Day 1. It's amazing how freeing it is to devote yourself to one album. I realized that this work has a much lighter vibe than previous Amen Dunes' releases. Although it's uplifting at times, Love is a critical outlook on the way love brings us pain and selfishness. From "Lonely Richard", Amen Dunes most popular song to date, "You’ve been that way for all time / Hanging love you placed it there / I may leave now for a while...Have yourself a good time."
Day 2. Part of Love's message is about teaching yourself to prepare for heartbreak. It's listed on Google under the genre "alternative country". It has elements of country but it's not the kind of mainstream country you'd expect to hear on the radio because it's not made to cater to a specific archetype. It's just made for whomever it reaches.
Day 3. I'm getting more comfortable with spending as much time or thought on an album as I would something more spiritual. I've realized that this album may not fill me with purpose - like prayer or scripture can, but for some reason, whether it's the sincere listening or just the vibe of the album, I'm still put in a positive space when I listen to it. Even the raucous "I Can't Dig It", a song that sounds like it came from Ty Segall's garage rock era, has a sort of pure quality to it. Nothing else I've heard in Amen Dunes' discography is as fast as "I Can't Dig It". The song's attitude brings to mind a New Yorker telling a tourist to piss off and contains the lyrics "you can't cure the hate within you". If there's good here, it's the goodness that comes from being honest about how you feel. You have to acknowledge hate before it can be removed.
Day 4. Listening to the same album four days in a row isn't super appealing, but hey, that's devotion. "Sixteen" really hit me tonight. It's a touching singer/songwriter ballad with just a voice and a piano – and some nice reverb. "Today / my love / you've gone" Dunes' repeats over and over.
Day 5. It's a Sunday and I'm thinking about worship and devotion. It’s pretty interesting that Amen Dunes' follow up EP to Love is called Cowboy Worship. Today I’ve realized that we all worship something. Something we dedicate our purpose to and something our heart is set on. What do you worship?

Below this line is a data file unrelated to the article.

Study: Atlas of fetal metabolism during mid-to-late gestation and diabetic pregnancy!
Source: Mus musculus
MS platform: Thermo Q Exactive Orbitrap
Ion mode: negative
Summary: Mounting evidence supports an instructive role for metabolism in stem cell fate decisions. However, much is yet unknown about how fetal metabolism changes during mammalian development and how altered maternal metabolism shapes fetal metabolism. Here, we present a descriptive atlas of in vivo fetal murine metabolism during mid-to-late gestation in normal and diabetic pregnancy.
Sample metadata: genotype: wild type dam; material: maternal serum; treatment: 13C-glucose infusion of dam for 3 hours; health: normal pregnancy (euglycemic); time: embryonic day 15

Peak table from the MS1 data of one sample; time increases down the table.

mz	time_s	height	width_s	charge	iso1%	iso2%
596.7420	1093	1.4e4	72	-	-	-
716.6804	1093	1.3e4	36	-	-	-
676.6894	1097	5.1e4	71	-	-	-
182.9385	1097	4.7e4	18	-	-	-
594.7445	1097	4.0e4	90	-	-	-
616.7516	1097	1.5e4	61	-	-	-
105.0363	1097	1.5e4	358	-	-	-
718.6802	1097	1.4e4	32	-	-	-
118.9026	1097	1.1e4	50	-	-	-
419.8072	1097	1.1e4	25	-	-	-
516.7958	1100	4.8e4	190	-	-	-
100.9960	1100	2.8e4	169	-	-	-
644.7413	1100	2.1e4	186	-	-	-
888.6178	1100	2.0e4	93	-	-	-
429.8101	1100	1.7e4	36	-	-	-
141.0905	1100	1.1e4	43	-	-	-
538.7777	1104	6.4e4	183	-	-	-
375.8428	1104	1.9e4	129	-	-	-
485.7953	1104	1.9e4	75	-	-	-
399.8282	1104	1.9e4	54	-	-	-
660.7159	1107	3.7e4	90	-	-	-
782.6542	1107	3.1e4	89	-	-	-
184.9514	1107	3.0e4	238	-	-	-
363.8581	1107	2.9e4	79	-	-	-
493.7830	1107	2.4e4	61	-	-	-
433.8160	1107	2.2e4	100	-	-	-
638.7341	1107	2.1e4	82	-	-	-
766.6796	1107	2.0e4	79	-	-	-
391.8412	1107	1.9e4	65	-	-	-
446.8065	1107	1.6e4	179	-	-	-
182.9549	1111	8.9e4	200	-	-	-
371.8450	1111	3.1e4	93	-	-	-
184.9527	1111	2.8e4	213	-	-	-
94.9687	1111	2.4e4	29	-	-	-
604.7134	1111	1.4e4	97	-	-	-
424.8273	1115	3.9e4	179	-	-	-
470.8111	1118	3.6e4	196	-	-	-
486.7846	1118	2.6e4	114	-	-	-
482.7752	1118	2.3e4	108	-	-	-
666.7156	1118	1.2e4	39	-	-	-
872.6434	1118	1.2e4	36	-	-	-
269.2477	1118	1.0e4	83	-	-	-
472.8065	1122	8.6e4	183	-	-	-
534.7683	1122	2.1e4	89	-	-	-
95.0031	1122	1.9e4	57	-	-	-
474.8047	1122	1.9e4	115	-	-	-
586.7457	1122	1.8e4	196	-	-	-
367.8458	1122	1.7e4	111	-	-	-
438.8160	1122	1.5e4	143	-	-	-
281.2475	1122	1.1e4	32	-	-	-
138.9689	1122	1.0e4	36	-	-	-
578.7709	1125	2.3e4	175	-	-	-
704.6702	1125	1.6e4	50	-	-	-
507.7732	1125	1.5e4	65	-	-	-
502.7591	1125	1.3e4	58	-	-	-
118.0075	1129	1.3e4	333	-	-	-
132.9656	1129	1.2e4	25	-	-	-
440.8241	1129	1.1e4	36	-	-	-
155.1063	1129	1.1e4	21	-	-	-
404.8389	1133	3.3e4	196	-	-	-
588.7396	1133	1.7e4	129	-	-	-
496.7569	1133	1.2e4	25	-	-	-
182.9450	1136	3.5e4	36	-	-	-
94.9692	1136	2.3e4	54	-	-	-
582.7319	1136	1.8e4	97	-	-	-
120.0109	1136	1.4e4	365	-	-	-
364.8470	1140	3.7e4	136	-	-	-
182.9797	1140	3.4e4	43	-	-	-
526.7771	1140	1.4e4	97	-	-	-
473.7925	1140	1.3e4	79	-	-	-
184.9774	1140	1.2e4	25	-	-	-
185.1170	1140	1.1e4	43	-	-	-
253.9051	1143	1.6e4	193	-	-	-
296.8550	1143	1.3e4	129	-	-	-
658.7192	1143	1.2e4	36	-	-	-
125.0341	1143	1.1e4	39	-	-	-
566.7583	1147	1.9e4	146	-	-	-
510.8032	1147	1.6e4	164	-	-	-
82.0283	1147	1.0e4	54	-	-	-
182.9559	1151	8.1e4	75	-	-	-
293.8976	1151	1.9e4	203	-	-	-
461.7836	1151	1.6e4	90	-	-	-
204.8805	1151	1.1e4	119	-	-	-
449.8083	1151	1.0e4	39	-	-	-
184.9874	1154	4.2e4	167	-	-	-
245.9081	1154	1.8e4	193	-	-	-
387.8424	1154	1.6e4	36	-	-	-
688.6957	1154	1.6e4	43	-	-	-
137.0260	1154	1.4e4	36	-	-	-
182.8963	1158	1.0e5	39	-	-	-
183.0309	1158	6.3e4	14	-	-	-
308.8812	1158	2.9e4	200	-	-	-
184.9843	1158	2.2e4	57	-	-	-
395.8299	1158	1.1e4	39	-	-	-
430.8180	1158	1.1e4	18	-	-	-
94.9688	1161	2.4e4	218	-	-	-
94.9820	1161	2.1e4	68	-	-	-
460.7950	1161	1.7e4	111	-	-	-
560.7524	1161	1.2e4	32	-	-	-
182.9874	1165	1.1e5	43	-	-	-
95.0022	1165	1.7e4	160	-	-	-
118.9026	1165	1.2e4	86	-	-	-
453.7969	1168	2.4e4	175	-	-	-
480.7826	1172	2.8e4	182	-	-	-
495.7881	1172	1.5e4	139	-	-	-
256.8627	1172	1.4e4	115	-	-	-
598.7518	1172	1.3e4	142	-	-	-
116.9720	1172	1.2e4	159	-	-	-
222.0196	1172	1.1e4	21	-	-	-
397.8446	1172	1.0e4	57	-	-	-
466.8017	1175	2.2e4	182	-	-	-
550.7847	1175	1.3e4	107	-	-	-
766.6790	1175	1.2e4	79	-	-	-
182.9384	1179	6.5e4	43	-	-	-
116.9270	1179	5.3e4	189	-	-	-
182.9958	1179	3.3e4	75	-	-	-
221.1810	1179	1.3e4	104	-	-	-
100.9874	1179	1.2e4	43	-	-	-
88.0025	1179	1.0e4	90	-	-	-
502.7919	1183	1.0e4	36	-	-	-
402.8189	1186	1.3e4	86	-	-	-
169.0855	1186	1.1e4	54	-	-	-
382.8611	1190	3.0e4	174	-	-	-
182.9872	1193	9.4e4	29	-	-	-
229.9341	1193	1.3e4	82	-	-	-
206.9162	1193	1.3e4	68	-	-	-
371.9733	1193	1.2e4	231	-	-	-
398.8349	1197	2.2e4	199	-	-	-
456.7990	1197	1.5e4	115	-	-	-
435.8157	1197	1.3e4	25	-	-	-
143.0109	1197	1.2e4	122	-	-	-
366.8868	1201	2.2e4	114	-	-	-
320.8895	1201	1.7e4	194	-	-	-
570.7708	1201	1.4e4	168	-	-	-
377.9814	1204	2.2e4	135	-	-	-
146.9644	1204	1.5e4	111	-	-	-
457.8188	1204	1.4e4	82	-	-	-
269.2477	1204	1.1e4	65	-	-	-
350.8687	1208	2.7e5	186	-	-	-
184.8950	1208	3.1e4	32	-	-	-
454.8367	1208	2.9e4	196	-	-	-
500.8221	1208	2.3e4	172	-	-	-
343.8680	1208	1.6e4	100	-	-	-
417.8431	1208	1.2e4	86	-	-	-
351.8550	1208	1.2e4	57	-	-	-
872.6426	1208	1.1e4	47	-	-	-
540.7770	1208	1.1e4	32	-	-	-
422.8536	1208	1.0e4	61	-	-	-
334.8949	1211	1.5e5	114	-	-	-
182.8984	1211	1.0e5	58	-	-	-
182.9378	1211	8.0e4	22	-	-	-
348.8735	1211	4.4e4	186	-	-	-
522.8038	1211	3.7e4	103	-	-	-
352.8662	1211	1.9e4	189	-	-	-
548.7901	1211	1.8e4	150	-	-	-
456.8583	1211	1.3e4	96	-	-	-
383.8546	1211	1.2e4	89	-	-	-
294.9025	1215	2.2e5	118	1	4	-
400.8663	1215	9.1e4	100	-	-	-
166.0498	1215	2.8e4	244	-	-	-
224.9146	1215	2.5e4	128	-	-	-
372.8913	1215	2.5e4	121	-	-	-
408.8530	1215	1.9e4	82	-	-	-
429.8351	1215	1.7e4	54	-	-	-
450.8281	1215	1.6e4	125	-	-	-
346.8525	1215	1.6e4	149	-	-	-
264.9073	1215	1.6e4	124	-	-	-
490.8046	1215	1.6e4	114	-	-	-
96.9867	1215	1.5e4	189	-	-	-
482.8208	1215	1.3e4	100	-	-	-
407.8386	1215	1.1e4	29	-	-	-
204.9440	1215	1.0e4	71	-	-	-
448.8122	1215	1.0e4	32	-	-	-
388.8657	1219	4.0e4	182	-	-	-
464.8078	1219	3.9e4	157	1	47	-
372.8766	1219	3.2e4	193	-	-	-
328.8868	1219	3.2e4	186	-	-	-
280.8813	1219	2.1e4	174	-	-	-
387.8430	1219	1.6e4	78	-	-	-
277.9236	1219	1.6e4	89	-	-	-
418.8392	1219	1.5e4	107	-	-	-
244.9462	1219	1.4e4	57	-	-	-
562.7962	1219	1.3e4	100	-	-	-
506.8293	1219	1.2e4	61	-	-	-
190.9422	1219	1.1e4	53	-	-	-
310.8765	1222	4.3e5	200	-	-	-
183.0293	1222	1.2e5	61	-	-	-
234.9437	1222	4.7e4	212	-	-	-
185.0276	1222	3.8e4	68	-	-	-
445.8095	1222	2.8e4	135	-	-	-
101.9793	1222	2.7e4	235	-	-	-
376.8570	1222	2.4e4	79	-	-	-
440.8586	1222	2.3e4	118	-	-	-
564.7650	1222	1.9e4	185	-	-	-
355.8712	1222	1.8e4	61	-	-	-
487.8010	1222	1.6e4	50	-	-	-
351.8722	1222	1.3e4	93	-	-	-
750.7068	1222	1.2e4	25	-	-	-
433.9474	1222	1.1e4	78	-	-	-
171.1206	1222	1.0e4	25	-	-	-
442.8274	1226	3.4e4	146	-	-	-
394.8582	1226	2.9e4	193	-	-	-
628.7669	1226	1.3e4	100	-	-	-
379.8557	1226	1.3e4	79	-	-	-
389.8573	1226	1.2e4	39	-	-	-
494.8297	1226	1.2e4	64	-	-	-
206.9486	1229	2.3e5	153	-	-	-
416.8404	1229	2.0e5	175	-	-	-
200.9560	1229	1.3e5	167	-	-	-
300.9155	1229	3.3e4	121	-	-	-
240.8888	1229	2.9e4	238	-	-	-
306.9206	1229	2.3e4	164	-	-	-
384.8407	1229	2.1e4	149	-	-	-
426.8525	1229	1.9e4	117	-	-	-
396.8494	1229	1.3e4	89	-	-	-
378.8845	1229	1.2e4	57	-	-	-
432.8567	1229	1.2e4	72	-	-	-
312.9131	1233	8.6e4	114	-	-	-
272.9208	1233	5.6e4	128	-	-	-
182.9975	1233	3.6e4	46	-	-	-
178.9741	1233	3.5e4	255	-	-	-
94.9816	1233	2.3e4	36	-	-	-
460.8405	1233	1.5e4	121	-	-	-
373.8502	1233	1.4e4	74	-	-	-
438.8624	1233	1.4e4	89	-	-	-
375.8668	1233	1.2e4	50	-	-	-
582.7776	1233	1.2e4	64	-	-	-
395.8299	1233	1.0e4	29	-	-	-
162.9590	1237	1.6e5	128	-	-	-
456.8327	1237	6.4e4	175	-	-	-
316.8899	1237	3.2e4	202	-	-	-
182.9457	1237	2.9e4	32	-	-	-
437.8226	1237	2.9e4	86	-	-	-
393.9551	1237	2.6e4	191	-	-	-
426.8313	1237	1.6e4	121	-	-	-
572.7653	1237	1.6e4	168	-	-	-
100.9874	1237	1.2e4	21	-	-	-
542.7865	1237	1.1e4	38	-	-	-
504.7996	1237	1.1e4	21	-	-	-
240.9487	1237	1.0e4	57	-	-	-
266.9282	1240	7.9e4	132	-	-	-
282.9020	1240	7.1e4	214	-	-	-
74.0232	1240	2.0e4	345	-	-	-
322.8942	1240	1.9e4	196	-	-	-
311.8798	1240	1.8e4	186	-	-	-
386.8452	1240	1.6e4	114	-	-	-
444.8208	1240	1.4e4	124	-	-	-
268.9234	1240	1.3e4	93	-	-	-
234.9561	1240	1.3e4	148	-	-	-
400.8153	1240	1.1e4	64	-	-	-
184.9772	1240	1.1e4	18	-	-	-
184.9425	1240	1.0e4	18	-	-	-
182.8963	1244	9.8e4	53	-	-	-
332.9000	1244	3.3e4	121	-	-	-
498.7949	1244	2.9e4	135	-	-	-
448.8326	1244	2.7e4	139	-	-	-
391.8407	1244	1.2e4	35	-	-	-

Day 6. Started with "I Know Myself" today. Not a bad title to lead off a Monday, especially when it's followed by "Everybody Is Crazy". "I Know Myself" uses a steady tambourine clap and fading background vocals to create a calming mantra. The song eventually falls into a chorus that sounds like "I will stone you" but actually repeats "I will – storm too / I wish storms to you / I'm too bad". By the time you get to "Everybody Is Crazy", you can feel how therapeutic this section of the record is for Amen Dunes. He may be licking his own wounds a bit, but he's definitely owning up to his own imperfections being the death of love in his life. It's like when you try so hard to convey a certain feeling and the person on the other end feels the exact opposite of what you intended.
Day 7. There's no better way to conclude this process than by talking about Love's eight minute self-titled closing track. There's really two instruments that prevail on this album: the piano and Dunes' vocals. If you listen to his album before Love, Through Donkey Jaw, there's no sense of how uplifting and transcendent his voice can be. Just listening to the overlapping vocals and harmonies at the close of the album is really a grand piece. He's closing something very meaningful with a big statement and that's what makes this a great record. The artist already knows it's great. He's aware he's tapped into something pure and he's boldly done his best to share it in full.
As my week of musical solitude concluded, I gained a new perspective on music streaming. Unlimited access to an endless amount of music is an unbelievable reality that requires a disciplined approach to be fully appreciated. Without parameters, it destroys quality and character. But when used carefully, it provides access to great and meaningful experiences, like High Fidelity.